Metamaterial Films for In-Space Propulsion by Radiation Pressure
7-9 October 2018
Grover Swartzlander, Rochester Institute of Technology
Les Johnson, NASA Marshall Space Flight Center
Nelson Tabiryan, BeamCo, Orlando Florida
Read more about this meeting: Day 1 and Day 2
View the agenda here (PDF)
Overview & Goals
Advanced photonic materials including metamaterials provide new opportunities to navigate space by means of radiation pressure. This Incubator seeks to bring together experts in the areas of diffractive metamaterials, radiation pressure, and astronautics to advance the development of in-space sailcraft propulsion, navigation, and control.
By bringing together three separate communities (space, materials, and opto-mechanics) the goal of the program is to showcase promising new research and technology while building enthusiasm around and establishing a path toward solar or laser-driven sailcraft using passive or active films based on engineered transmissive or reflective metamaterials. The conclusions of this meeting will be distributed to the participants in the form of a White Paper identifying technology opportunities and a roadmap for the development of metamaterial sails.
Scope and Featured Topics:
The Incubator program will explore these topic areas:
Radiation Pressure on a Solar or Laser-Driven Sailcraft. What are the future space missions driving the need for light-sails? What are the comparative advantages/disadvantages of diffractive sails over reflective sails? Can electro-optically controlled light pressure provide agile and low mass alternatives to mechanical navigation and control?
Sailcraft Missions. What advantages do photonic sails afford over other propulsion methods for Earth-orbiting, interplanetary, and interstellar trajectories? Can a space demonstration mission be tested within five years (e.g., using a CubeSat or the International Space Station)?
Space Environment Requirements. Which materials provide low mass density, tear resistance, heating/cooling robustness, ultraviolet durability, and launch/deployment survivability? Which fabrication techniques will afford large are diffractive sails (e.g., 1 square kilometer)?
Metamaterial films. Non-absorbing and low mass density metamaterials are particularly desirable for sailcraft films, and thus, all-dielectric composites such as oriented liquid crystal or structured dielectric thin films are of most interest. Broadband spectral performance is desired for solar propulsion whereas a narrow band film may be suitable for a laser-driven sail. Active (e.g., electro-optic switchable) metafilms are of high interest, though passive films may also be useful. Are suitable metamaterials currently available, and if not, which key enabling technologies are needed?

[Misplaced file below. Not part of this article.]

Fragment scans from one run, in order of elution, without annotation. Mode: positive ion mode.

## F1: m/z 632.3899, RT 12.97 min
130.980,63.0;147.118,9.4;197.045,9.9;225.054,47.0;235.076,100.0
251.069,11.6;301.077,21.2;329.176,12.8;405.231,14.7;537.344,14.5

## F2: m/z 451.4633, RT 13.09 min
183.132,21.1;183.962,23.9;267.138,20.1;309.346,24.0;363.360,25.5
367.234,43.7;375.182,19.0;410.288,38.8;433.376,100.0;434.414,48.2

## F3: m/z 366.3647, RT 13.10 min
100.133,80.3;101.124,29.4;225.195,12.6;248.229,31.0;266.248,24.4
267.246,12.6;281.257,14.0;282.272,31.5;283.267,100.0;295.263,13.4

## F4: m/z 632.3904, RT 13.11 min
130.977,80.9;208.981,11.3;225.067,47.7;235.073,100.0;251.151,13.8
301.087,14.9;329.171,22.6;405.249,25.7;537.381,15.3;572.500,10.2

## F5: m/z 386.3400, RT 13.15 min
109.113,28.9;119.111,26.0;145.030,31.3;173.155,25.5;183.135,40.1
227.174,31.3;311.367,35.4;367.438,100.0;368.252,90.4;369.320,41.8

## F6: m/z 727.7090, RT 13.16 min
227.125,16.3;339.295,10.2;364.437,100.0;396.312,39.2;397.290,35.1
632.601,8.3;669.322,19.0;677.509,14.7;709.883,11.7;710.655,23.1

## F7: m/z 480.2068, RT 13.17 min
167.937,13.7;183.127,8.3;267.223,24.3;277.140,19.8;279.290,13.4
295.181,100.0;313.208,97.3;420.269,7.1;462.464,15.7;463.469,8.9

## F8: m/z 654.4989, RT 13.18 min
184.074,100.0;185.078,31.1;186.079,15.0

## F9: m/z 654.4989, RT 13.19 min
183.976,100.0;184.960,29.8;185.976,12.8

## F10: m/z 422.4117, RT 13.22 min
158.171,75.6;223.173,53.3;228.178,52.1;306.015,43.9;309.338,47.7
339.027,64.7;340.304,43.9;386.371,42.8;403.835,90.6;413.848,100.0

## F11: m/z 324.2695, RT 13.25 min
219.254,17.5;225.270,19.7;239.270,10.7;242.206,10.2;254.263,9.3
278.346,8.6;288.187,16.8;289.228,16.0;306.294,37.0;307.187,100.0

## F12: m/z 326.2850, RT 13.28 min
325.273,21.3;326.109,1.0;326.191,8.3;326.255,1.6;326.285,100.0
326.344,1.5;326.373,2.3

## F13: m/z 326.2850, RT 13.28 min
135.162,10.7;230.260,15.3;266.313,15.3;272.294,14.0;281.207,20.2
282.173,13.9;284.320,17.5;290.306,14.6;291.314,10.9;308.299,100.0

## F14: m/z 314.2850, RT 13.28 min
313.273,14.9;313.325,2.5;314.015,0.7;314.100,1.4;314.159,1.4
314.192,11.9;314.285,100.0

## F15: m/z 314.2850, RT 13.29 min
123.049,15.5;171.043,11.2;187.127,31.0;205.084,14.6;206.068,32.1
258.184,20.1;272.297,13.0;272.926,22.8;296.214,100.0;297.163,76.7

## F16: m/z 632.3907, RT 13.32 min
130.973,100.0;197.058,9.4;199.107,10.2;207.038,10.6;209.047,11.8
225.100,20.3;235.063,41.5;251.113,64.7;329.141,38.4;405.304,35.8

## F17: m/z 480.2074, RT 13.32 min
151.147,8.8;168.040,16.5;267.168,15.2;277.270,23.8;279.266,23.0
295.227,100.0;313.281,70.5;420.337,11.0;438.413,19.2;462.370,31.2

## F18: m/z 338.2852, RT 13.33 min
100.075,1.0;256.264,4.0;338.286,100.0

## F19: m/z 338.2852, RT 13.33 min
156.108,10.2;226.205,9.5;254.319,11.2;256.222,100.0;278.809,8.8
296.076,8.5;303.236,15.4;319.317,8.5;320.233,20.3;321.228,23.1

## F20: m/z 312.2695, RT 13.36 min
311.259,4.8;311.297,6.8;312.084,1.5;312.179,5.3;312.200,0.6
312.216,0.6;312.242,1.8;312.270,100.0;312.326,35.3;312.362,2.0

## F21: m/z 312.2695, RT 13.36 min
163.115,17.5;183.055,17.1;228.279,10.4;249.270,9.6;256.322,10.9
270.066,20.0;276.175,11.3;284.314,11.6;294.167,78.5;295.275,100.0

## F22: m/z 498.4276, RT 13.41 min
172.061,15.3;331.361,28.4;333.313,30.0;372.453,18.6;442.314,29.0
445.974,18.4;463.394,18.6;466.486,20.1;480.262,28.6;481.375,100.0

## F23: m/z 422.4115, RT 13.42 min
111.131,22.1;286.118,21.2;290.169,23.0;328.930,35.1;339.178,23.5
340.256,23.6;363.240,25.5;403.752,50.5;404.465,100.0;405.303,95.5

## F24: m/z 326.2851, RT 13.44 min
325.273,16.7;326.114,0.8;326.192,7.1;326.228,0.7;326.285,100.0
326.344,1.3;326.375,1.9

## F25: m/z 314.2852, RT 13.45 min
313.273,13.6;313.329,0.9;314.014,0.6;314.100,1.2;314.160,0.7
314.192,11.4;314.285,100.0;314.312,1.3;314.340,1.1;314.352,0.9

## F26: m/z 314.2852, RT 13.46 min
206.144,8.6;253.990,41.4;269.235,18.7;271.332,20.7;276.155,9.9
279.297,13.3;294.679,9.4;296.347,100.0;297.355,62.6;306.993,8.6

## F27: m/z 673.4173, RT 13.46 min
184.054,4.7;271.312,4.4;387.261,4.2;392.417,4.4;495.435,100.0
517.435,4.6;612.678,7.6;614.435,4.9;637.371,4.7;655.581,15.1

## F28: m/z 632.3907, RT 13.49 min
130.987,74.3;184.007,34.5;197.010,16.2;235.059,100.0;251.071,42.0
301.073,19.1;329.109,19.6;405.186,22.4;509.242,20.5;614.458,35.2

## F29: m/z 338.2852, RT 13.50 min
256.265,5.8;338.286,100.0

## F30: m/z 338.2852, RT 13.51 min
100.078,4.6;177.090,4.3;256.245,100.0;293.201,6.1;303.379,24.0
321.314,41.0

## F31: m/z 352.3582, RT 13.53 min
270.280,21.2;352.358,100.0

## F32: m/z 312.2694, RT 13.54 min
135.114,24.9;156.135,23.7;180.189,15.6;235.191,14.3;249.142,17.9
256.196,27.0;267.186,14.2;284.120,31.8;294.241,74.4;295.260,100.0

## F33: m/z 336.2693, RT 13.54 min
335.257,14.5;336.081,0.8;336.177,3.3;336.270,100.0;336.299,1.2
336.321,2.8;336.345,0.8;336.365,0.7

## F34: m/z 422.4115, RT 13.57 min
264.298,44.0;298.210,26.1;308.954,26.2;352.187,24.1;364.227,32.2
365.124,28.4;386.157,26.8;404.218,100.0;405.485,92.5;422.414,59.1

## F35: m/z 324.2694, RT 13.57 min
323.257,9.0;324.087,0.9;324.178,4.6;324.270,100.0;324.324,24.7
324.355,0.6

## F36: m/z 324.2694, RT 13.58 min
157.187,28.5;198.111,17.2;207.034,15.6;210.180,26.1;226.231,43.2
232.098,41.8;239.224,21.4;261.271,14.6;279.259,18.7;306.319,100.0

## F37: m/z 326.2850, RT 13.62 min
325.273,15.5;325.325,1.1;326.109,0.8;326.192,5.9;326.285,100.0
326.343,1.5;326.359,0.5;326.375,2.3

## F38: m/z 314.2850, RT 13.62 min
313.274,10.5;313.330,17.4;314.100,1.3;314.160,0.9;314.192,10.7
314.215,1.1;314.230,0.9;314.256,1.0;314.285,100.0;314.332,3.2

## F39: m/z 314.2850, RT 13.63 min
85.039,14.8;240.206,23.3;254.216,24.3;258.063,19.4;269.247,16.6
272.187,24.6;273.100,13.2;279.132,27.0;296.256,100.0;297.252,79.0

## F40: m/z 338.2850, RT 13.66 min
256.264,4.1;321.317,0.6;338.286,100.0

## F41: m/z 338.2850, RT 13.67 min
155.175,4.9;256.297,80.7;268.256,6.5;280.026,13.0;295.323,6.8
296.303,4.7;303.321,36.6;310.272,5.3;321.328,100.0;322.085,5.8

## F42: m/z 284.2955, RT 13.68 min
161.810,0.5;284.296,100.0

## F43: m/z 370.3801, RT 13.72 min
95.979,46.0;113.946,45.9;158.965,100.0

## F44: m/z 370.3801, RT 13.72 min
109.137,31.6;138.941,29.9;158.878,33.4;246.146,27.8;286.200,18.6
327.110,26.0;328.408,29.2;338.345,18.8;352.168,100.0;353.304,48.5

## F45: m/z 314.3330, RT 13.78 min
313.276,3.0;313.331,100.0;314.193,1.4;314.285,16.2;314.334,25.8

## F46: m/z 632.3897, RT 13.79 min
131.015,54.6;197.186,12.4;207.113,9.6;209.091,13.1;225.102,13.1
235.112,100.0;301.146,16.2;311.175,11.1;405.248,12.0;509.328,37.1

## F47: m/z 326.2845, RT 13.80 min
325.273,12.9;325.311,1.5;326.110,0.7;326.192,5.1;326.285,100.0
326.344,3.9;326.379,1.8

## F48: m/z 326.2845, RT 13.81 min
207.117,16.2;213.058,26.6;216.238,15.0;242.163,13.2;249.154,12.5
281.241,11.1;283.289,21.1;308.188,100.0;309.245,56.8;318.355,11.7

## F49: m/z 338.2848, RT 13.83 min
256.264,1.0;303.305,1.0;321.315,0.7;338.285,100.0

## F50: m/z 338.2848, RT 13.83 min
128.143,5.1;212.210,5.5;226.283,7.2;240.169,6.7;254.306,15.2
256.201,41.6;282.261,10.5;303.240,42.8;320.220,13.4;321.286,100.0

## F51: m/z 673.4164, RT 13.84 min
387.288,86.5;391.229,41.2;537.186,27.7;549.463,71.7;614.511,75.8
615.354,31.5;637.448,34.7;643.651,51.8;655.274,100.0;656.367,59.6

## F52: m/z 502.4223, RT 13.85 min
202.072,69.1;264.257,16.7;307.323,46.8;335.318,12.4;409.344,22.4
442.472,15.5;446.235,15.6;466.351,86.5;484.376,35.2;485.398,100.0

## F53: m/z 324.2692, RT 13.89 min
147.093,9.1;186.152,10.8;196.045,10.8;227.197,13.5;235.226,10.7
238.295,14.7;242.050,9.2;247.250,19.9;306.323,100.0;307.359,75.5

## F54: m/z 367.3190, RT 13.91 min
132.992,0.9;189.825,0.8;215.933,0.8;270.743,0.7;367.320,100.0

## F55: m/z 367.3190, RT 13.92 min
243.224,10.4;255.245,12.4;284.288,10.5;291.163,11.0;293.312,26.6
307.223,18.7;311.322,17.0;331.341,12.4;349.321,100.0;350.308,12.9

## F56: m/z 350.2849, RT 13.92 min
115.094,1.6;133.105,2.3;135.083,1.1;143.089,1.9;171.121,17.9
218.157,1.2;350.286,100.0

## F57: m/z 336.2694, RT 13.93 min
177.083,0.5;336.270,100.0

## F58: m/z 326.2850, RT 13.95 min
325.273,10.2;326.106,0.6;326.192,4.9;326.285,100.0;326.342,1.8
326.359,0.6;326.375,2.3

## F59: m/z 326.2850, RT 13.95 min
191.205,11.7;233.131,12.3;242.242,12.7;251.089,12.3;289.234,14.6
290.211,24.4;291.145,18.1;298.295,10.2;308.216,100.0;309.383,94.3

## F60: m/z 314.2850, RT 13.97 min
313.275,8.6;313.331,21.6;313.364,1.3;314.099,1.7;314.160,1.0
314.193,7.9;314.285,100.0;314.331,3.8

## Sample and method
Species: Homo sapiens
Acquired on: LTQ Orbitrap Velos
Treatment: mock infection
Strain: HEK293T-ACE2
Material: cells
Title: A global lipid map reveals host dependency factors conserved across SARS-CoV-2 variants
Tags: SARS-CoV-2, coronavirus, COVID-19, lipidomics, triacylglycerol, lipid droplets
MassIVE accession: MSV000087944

The abundant untapped momentum of solar photons is becoming increasingly attractive as a means to propel spacecraft with an attached solar sail. Like the early days of the Wright brothers, this is the dawn of the Age of Sailcraft. Today’s sails are primitive structures, comprised of inefficient reflective constructions that required complex attitude adjustments for orbital maneuvers. Today’s reflective sails are akin to ancient Egyptian spinnakers rather than optimized vessels seen in the America’s Cup. However, the triple coincident emergences of fledgling solar sailcraft demonstration missions, the national urgency to develop CubeSat technology, and the development of broadband high efficiency electro-optically controlled diffractive thin films, provides an opportunity to replace reflective sails with potentially superior performing diffractive sails. The transformative basis of this new sailcraft architecture is evident in optical, mechanical, and electro-optical advantages afforded by modern metafilms known as actively controlled zero diffraction order gratings. This class of engineered metamaterial structures has revolutionized laser and photonic systems and are now well poised to be applied to advanced in-space propulsion systems based on solar or laser radiation pressure.
An important objective is to enable effective low-cost, low-risk sailcraft for orbit raising/lowering of both earth-orbiting and inter-planetary satellites, providing an enduring benefit to society in terms of the emerging space economy. The latter includes constellations of satellites that provide continuous high-resolution hyperspectral images of critical regions of the Earth, e.g., agricultural districts, flood areas, human migration zones, and polar regions. The latter is an attractive navigational benefit of sailcrafts since they allow non-Keplarian orbits that are inaccessible to conventional satellites. Decades of mission studies have examined how microscopically thin films ranging from meters to kilometers in extent can make use of freely available sunlight for near-Earth, interplanetary, and interstellar space travel. In nearly all cases a reflective metallic coating was considered as the mechanism for transferring momentum from photons to the sail. Metamaterial films provide an alternative and advantages not afforded by reflective films.